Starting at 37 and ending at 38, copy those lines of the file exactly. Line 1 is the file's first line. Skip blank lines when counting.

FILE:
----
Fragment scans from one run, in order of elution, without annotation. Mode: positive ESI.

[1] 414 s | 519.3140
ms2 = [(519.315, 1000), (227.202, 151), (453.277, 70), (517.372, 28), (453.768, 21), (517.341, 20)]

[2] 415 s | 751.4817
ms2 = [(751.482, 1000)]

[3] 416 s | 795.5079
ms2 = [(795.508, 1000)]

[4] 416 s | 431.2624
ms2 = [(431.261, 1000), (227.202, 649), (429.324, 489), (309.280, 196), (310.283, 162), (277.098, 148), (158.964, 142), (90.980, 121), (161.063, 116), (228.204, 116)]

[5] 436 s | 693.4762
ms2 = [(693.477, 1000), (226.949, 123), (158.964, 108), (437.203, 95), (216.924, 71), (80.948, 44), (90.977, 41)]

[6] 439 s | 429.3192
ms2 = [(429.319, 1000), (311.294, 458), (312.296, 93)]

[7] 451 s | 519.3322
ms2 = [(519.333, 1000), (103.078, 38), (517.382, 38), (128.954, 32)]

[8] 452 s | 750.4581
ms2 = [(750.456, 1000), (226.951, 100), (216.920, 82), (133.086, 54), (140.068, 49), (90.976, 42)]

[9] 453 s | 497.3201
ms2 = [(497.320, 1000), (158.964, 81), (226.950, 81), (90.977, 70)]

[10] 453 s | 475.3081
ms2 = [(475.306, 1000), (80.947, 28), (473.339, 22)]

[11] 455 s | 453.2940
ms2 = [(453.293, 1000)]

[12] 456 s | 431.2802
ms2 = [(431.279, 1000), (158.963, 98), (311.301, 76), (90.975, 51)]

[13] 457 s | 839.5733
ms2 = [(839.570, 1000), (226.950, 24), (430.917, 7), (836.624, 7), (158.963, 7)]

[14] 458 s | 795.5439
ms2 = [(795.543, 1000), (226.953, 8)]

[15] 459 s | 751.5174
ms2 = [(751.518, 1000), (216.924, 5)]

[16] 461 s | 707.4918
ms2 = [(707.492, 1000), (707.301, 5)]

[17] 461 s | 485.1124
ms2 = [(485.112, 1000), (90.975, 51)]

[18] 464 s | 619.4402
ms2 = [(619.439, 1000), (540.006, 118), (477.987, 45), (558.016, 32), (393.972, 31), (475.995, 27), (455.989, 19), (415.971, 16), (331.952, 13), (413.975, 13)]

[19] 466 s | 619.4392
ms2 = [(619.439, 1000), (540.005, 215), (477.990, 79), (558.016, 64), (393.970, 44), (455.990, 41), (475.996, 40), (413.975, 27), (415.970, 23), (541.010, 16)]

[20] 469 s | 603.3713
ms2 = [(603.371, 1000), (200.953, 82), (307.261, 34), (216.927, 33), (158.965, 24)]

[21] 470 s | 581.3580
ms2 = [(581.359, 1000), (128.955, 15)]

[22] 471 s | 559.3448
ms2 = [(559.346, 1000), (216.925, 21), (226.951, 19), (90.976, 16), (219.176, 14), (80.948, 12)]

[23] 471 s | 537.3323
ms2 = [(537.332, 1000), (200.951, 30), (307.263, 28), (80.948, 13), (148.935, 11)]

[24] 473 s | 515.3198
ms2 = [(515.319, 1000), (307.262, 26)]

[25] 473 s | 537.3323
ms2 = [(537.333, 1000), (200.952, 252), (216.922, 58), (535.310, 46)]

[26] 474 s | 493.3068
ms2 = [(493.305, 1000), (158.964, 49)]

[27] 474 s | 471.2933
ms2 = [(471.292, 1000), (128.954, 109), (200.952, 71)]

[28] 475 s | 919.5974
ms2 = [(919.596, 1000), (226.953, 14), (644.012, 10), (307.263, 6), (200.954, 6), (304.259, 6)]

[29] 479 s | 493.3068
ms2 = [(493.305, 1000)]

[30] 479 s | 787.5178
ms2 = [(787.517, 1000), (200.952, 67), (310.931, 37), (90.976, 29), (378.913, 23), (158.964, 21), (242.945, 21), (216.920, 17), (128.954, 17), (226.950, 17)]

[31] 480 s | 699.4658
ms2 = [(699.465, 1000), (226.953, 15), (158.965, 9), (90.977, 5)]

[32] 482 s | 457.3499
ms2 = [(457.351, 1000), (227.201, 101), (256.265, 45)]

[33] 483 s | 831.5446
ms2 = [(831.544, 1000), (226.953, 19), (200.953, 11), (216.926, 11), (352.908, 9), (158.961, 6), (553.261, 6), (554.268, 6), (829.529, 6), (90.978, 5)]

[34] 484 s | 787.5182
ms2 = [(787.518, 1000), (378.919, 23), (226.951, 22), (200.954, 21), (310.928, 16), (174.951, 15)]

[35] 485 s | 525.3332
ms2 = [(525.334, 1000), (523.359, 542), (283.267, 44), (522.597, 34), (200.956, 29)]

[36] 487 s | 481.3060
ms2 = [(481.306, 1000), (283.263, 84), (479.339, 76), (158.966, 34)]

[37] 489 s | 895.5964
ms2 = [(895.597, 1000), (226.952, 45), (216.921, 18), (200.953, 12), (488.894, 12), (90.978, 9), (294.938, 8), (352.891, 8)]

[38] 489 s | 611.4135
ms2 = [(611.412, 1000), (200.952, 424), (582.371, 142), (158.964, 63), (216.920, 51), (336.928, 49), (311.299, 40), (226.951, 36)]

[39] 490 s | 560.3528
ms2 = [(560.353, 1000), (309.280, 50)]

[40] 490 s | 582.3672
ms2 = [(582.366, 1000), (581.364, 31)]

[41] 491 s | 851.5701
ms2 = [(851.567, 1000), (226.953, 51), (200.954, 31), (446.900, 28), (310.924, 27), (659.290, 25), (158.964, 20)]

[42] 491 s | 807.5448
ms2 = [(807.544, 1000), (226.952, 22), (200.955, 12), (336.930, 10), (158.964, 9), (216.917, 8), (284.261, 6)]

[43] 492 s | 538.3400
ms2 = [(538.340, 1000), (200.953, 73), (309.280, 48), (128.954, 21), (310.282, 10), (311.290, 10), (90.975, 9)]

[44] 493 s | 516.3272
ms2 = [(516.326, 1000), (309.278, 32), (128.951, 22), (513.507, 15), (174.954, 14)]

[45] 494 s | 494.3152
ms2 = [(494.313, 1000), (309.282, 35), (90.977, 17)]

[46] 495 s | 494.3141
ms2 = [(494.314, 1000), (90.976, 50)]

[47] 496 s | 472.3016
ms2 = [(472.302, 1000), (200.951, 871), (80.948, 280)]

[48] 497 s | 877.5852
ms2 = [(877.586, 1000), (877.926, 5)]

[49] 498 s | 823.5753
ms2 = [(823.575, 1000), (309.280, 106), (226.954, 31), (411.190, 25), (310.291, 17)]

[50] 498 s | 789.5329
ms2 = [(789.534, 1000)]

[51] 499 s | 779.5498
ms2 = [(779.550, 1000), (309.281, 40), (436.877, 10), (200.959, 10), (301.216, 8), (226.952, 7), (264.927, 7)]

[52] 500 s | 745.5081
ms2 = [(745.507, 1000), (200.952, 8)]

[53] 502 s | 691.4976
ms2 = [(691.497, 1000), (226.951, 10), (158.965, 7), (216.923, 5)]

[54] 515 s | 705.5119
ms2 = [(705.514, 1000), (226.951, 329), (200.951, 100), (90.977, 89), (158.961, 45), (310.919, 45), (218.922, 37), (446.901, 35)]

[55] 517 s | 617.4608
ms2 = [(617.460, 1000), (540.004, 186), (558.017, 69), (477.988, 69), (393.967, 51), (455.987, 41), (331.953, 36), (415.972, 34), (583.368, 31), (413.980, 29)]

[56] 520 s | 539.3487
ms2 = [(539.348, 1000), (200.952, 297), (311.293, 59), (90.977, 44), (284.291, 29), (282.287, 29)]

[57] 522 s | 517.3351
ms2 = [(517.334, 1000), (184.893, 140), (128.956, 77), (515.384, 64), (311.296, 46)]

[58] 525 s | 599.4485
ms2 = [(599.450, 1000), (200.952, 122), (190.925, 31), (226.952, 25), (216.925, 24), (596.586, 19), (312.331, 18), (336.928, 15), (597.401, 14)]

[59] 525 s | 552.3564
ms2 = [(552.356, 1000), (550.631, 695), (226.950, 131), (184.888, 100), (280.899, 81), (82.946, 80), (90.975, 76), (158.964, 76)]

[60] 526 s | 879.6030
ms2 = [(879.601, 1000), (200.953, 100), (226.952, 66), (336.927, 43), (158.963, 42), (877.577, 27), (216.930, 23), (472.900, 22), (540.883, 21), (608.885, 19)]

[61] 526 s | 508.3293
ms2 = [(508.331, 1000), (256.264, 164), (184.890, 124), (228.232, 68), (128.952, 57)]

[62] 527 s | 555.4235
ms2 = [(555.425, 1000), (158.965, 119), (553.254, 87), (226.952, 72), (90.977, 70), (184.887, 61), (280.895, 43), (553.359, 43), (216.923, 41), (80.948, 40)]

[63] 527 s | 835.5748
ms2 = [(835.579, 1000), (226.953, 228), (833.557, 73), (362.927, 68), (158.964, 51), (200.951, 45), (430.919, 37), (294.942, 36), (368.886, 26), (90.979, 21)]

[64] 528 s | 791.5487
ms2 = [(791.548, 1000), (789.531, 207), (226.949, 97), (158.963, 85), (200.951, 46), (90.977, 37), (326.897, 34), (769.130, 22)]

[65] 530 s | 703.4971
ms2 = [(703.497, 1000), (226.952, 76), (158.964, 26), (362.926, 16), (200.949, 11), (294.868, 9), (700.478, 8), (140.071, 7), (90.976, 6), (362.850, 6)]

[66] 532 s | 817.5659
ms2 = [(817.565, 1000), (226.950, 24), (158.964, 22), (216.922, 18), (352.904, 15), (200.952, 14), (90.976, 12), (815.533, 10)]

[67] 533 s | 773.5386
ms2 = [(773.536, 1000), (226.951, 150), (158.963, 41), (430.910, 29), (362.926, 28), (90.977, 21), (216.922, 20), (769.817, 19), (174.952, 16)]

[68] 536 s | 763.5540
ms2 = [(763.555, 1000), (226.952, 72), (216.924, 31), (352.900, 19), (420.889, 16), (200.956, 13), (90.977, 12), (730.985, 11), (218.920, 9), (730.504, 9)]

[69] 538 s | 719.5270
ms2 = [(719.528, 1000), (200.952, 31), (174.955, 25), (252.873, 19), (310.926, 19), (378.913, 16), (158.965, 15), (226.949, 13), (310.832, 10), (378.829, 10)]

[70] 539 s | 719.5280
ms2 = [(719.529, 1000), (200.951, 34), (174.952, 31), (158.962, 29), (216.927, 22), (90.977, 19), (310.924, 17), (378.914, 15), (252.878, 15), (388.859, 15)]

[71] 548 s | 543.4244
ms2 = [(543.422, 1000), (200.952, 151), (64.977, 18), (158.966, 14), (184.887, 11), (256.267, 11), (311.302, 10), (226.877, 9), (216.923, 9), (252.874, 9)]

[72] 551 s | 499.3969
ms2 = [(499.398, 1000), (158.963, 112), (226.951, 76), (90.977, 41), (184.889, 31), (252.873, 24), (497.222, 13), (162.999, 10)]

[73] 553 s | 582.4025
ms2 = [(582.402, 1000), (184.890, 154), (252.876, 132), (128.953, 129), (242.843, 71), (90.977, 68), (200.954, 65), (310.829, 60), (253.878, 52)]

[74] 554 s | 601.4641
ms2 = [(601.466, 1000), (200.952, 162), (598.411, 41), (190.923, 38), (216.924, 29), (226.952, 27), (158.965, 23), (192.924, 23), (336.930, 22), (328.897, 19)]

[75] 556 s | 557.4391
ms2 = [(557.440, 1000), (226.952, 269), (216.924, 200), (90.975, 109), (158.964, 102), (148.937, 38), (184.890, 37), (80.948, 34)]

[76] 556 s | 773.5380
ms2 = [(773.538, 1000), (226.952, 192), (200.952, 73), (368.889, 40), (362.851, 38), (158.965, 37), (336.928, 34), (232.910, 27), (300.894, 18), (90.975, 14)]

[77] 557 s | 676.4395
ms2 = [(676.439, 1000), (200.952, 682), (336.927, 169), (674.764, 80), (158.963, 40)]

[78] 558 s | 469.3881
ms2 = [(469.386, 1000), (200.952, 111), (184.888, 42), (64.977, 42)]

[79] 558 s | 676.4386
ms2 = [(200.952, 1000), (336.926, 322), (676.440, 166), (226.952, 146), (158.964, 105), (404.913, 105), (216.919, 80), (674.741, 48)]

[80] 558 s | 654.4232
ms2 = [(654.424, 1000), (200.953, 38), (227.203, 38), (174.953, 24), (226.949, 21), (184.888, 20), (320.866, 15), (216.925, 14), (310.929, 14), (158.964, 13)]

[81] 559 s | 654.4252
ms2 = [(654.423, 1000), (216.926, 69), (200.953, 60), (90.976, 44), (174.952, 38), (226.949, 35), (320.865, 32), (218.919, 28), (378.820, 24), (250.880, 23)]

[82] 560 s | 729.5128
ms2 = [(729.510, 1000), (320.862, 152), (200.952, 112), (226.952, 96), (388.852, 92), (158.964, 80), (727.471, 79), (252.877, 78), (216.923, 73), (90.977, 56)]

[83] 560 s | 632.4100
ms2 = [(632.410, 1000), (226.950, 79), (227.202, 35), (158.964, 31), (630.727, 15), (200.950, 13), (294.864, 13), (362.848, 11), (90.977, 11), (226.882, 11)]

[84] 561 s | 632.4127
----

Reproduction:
ms2 = [(619.439, 1000), (540.006, 118), (477.987, 45), (558.016, 32), (393.972, 31), (475.995, 27), (455.989, 19), (415.971, 16), (331.952, 13), (413.975, 13)]

[19] 466 s | 619.4392